This will populate your POM files with the properties required by Maven Central and sign all artifacts with PGP.

Consuming your new binary plugins

With your convention plugins converted to shiny new binary plugins, you might be inclined to start using them like so:

autofill-parser/build.gradle.kts

 plugins {
-  id("com.github.android-password-store.published-android-library")
-  id("com.github.android-password-store.kotlin-android")
-  id("com.github.android-password-store.kotlin-library")
-  id("com.github.android-password-store.psl-plugin")
+  id("com.github.android-password-store.published-android-library") version "1.0.0"
+  id("com.github.android-password-store.kotlin-android") version "1.0.0"
+  id("com.github.android-password-store.kotlin-library") version "1.0.0"
+  id("com.github.android-password-store.psl-plugin") version "1.0.0"
 }

However, this fails because kotlin-android and kotlin-library plugins resolve to the same binary JAR that encompasses all plugins from the build-logic/kotlin-plugins module and results in a classpath conflict. To better understand how this resolution works, check out the docs on plugin markers.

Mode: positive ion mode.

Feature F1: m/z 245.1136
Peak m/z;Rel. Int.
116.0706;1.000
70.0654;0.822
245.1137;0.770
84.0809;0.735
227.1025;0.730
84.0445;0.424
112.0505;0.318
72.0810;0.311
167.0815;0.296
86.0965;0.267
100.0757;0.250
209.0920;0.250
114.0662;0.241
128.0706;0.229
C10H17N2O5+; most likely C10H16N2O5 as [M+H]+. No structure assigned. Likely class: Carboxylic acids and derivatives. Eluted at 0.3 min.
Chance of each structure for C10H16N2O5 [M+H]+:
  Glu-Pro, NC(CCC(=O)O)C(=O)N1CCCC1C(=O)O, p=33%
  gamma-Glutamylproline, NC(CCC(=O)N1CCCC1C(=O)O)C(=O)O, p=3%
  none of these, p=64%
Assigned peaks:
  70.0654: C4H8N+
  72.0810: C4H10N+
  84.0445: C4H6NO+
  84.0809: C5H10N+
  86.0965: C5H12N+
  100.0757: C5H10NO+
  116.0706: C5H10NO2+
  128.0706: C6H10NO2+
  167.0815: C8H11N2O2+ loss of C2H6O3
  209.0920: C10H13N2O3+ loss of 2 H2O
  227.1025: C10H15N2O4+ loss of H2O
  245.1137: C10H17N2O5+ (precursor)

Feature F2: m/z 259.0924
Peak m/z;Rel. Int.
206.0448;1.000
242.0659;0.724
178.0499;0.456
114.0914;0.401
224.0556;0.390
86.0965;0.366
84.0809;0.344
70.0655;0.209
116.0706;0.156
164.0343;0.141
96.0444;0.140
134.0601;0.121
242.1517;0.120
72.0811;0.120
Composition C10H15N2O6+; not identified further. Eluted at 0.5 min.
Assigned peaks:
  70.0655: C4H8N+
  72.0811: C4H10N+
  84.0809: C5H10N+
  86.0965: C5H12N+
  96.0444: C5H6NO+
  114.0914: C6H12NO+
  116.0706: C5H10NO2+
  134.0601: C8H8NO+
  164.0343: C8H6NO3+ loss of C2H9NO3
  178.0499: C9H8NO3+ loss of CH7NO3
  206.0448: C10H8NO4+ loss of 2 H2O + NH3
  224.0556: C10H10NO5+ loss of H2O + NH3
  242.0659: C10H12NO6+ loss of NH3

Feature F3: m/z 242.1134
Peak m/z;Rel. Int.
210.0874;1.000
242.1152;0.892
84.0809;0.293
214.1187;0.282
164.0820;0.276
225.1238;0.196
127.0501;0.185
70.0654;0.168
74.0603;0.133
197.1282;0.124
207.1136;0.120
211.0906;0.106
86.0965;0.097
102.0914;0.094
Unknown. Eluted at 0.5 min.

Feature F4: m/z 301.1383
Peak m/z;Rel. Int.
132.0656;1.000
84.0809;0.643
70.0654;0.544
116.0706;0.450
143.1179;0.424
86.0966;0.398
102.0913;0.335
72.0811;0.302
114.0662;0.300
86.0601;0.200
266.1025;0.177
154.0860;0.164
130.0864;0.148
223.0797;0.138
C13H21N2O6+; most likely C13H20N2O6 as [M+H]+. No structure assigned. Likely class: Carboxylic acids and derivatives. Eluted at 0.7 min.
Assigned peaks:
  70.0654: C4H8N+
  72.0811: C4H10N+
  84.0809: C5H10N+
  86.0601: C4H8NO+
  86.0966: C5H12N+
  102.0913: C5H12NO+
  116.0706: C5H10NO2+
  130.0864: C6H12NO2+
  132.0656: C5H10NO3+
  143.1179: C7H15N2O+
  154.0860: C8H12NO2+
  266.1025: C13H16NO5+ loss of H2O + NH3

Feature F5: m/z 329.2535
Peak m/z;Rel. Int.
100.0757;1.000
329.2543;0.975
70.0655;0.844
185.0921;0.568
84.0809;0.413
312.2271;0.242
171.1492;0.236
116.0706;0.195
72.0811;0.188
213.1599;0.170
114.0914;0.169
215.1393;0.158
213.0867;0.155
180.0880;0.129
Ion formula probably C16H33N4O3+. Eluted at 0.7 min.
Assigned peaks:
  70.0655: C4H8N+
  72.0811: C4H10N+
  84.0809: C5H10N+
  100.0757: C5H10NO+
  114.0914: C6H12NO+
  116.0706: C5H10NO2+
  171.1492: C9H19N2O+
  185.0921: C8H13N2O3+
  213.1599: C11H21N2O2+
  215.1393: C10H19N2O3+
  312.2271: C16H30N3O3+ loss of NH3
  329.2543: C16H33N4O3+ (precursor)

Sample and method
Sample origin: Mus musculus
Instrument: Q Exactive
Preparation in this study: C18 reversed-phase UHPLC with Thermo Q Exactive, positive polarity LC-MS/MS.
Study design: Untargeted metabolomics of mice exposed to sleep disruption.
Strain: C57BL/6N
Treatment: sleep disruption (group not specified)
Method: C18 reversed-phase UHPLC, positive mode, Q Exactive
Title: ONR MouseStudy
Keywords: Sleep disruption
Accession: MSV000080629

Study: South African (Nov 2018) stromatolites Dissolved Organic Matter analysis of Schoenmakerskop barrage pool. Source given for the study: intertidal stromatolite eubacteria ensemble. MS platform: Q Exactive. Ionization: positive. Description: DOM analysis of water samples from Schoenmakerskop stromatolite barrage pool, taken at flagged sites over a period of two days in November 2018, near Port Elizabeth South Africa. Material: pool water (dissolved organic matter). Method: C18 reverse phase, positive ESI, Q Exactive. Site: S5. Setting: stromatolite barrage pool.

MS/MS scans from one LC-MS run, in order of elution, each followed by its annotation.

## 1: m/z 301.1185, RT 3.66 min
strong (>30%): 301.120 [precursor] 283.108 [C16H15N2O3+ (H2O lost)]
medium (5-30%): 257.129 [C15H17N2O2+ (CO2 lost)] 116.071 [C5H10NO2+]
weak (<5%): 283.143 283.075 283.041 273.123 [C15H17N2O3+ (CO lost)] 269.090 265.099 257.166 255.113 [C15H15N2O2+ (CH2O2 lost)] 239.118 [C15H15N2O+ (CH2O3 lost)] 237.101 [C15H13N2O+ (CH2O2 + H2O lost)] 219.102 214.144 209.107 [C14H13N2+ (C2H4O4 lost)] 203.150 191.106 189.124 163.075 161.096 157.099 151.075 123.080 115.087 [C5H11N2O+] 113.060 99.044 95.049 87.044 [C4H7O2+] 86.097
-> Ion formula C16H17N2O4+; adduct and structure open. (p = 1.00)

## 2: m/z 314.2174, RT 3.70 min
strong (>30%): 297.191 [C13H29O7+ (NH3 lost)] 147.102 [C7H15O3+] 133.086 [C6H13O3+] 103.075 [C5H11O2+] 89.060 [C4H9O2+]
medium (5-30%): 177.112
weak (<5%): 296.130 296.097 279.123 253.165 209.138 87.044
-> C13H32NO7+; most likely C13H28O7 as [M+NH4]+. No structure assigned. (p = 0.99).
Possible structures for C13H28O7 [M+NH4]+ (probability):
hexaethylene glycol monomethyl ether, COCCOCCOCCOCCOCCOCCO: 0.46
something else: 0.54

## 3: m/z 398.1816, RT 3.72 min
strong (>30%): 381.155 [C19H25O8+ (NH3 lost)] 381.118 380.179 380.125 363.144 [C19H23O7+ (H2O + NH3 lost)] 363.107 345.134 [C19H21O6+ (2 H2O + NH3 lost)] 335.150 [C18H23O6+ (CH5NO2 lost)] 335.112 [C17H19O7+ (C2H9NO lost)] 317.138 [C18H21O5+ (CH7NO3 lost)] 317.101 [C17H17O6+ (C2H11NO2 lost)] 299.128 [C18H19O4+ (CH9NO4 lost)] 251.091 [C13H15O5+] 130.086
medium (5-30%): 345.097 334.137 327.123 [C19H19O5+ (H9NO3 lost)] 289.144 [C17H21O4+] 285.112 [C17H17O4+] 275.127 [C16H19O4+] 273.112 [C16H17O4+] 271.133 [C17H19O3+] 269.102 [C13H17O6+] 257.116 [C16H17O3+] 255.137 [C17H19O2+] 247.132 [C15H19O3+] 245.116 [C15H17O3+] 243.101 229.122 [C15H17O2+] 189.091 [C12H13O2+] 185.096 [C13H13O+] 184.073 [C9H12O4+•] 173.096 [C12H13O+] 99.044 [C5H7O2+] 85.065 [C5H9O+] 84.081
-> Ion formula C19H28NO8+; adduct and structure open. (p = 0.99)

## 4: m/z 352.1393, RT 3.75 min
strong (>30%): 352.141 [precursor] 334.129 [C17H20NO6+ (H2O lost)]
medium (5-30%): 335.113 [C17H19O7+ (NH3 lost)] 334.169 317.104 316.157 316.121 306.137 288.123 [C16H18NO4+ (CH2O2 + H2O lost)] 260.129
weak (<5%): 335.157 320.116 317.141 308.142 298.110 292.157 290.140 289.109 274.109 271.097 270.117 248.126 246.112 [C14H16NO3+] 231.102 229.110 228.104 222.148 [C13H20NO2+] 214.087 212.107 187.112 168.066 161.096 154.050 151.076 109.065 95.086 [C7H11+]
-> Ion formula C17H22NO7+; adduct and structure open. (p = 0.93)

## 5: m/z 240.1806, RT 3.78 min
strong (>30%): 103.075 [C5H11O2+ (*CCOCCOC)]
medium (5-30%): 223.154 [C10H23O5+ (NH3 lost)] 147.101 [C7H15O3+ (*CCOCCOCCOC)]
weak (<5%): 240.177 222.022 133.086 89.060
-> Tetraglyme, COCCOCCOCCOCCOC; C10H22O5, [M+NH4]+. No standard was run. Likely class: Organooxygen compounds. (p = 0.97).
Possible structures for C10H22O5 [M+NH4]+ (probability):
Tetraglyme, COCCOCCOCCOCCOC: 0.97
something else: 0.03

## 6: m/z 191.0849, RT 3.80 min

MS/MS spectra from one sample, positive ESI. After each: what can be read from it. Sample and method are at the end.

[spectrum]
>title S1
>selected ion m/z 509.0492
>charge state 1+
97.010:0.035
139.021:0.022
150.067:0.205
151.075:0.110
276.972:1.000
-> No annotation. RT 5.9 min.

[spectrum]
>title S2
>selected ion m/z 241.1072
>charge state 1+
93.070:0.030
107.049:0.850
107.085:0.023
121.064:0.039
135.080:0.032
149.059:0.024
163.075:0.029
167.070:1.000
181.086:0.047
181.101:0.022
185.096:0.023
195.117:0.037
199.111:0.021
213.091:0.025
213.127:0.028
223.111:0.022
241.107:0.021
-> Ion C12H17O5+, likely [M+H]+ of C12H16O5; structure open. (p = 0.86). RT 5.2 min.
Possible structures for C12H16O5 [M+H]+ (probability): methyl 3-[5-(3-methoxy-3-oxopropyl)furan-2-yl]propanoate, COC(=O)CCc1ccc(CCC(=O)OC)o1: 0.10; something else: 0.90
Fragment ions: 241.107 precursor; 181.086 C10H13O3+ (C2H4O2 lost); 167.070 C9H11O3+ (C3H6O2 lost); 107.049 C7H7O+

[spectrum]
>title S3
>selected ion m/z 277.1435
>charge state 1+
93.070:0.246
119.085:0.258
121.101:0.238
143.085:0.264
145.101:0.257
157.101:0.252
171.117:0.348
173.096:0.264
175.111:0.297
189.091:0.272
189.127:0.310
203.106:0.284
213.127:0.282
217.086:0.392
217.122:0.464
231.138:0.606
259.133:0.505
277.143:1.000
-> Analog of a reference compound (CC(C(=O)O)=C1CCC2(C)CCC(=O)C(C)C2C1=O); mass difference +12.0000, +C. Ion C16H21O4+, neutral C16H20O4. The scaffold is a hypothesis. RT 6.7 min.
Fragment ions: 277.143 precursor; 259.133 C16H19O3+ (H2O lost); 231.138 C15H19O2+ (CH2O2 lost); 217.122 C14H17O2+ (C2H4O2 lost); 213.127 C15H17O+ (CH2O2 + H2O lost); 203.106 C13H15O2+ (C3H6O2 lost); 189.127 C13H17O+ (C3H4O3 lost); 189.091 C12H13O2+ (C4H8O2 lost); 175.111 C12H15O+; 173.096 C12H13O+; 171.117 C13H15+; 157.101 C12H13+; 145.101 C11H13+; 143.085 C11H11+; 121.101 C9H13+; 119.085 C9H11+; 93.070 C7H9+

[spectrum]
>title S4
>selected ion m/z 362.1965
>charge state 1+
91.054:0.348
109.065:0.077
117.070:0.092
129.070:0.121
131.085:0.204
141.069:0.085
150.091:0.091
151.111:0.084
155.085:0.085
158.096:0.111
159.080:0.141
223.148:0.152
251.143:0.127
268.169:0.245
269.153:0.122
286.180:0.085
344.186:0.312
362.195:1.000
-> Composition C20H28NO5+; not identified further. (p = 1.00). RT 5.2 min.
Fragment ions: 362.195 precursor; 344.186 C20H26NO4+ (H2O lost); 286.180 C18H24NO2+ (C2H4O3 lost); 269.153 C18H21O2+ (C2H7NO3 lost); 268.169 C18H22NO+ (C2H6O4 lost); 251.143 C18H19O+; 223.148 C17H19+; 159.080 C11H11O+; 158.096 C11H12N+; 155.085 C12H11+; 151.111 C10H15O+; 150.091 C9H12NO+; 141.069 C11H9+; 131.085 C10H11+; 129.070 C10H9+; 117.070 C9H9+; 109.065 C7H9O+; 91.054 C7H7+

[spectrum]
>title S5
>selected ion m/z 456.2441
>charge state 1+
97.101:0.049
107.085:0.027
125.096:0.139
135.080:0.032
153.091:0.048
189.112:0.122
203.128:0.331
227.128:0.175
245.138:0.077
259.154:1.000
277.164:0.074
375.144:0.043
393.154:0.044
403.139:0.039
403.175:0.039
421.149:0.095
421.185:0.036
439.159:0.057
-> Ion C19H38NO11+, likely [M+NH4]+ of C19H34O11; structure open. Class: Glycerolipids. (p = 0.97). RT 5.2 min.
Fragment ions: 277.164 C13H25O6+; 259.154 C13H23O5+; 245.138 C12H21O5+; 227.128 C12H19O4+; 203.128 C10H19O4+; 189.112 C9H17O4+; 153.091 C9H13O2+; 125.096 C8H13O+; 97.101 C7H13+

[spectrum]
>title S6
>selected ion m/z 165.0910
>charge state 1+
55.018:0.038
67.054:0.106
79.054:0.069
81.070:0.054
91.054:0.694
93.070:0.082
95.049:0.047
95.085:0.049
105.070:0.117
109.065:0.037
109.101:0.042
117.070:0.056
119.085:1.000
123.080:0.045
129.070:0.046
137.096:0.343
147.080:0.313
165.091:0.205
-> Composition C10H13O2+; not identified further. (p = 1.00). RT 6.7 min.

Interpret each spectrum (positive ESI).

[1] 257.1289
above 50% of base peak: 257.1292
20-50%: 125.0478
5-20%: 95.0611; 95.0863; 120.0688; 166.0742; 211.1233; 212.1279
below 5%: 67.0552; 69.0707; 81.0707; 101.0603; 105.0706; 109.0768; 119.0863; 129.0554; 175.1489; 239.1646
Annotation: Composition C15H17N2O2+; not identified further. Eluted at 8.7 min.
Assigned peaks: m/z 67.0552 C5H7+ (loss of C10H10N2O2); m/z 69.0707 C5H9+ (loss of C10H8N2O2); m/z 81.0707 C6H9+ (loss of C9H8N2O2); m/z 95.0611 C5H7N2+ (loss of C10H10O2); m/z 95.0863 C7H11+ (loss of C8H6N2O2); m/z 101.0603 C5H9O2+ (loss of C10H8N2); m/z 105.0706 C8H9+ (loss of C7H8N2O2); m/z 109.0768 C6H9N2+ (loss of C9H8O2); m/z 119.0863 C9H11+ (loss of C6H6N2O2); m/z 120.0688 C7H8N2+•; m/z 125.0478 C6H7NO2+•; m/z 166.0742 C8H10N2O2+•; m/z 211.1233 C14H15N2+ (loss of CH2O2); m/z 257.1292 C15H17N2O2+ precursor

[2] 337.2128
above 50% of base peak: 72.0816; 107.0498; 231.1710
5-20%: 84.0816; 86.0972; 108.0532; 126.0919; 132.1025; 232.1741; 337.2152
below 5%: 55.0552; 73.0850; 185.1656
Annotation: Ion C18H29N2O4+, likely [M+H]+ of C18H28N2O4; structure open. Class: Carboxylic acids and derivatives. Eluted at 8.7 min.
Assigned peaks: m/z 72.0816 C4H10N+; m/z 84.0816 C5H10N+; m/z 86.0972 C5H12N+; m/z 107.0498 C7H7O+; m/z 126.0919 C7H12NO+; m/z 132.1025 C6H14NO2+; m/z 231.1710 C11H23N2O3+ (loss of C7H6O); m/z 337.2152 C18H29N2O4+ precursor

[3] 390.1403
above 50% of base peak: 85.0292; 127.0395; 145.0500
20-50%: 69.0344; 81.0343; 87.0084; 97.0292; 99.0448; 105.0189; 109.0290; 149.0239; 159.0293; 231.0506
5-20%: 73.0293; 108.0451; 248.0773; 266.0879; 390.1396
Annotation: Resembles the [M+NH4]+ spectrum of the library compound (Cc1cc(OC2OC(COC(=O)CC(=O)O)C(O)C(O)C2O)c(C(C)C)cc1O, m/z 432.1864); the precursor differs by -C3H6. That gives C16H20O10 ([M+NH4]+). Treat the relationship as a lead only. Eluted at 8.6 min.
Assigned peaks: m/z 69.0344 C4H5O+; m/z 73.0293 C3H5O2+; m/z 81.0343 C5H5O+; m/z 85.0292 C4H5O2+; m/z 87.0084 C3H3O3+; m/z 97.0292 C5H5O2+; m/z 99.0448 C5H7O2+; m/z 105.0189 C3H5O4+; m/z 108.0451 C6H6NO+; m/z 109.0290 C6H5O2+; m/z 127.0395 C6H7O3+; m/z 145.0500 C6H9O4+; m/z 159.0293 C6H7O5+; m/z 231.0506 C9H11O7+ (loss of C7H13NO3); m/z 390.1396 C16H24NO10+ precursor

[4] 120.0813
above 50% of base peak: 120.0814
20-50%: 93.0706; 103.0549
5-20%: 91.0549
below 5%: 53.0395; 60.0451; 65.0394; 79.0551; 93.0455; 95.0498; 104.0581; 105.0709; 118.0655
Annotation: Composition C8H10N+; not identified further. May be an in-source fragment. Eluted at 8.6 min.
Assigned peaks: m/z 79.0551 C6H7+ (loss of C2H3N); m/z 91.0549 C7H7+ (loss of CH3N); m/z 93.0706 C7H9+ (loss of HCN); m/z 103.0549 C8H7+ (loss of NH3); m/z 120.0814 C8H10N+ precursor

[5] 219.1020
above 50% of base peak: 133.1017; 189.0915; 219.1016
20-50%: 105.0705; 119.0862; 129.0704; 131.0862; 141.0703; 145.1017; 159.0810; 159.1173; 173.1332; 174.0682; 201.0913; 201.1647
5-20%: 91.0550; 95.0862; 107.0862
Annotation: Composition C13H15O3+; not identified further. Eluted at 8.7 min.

The way to resolve this problem is to define the plugin versions in your settings.gradle.kts file, where these classpath conflicts will be resolved automatically by Gradle:

settings.gradle.kts

@@ -14,6 +14,25 @@ pluginManagement {
     mavenCentral()
     gradlePluginPortal()
   }
+  plugins {
+    id("com.github.android-password-store.kotlin-android") version "1.0.0"
+    id("com.github.android-password-store.kotlin-library") version "1.0.0"
+    id("com.github.android-password-store.psl-plugin") version "1.0.0"
+    id("com.github.android-password-store.published-android-library") version "1.0.0"
+  }
 }

And you’re off to the races!

Closing notes

This post was motivated by my goal of sharing a common set of Gradle configurations across my projects such as Android Password Store and Claw, which maintain a nearly identical set of convention plugins shared between the projects that I manually copy-paste back and forth. I’ve extracted the build-logic subproject of APS to a separate aps-build-logic repository, set it up for standalone development and configured publishing support. My goal is to supplement this with a continuous deployment workflow where an automatic version bump + release happens after each commit to the main, after which I can migrate my projects to it.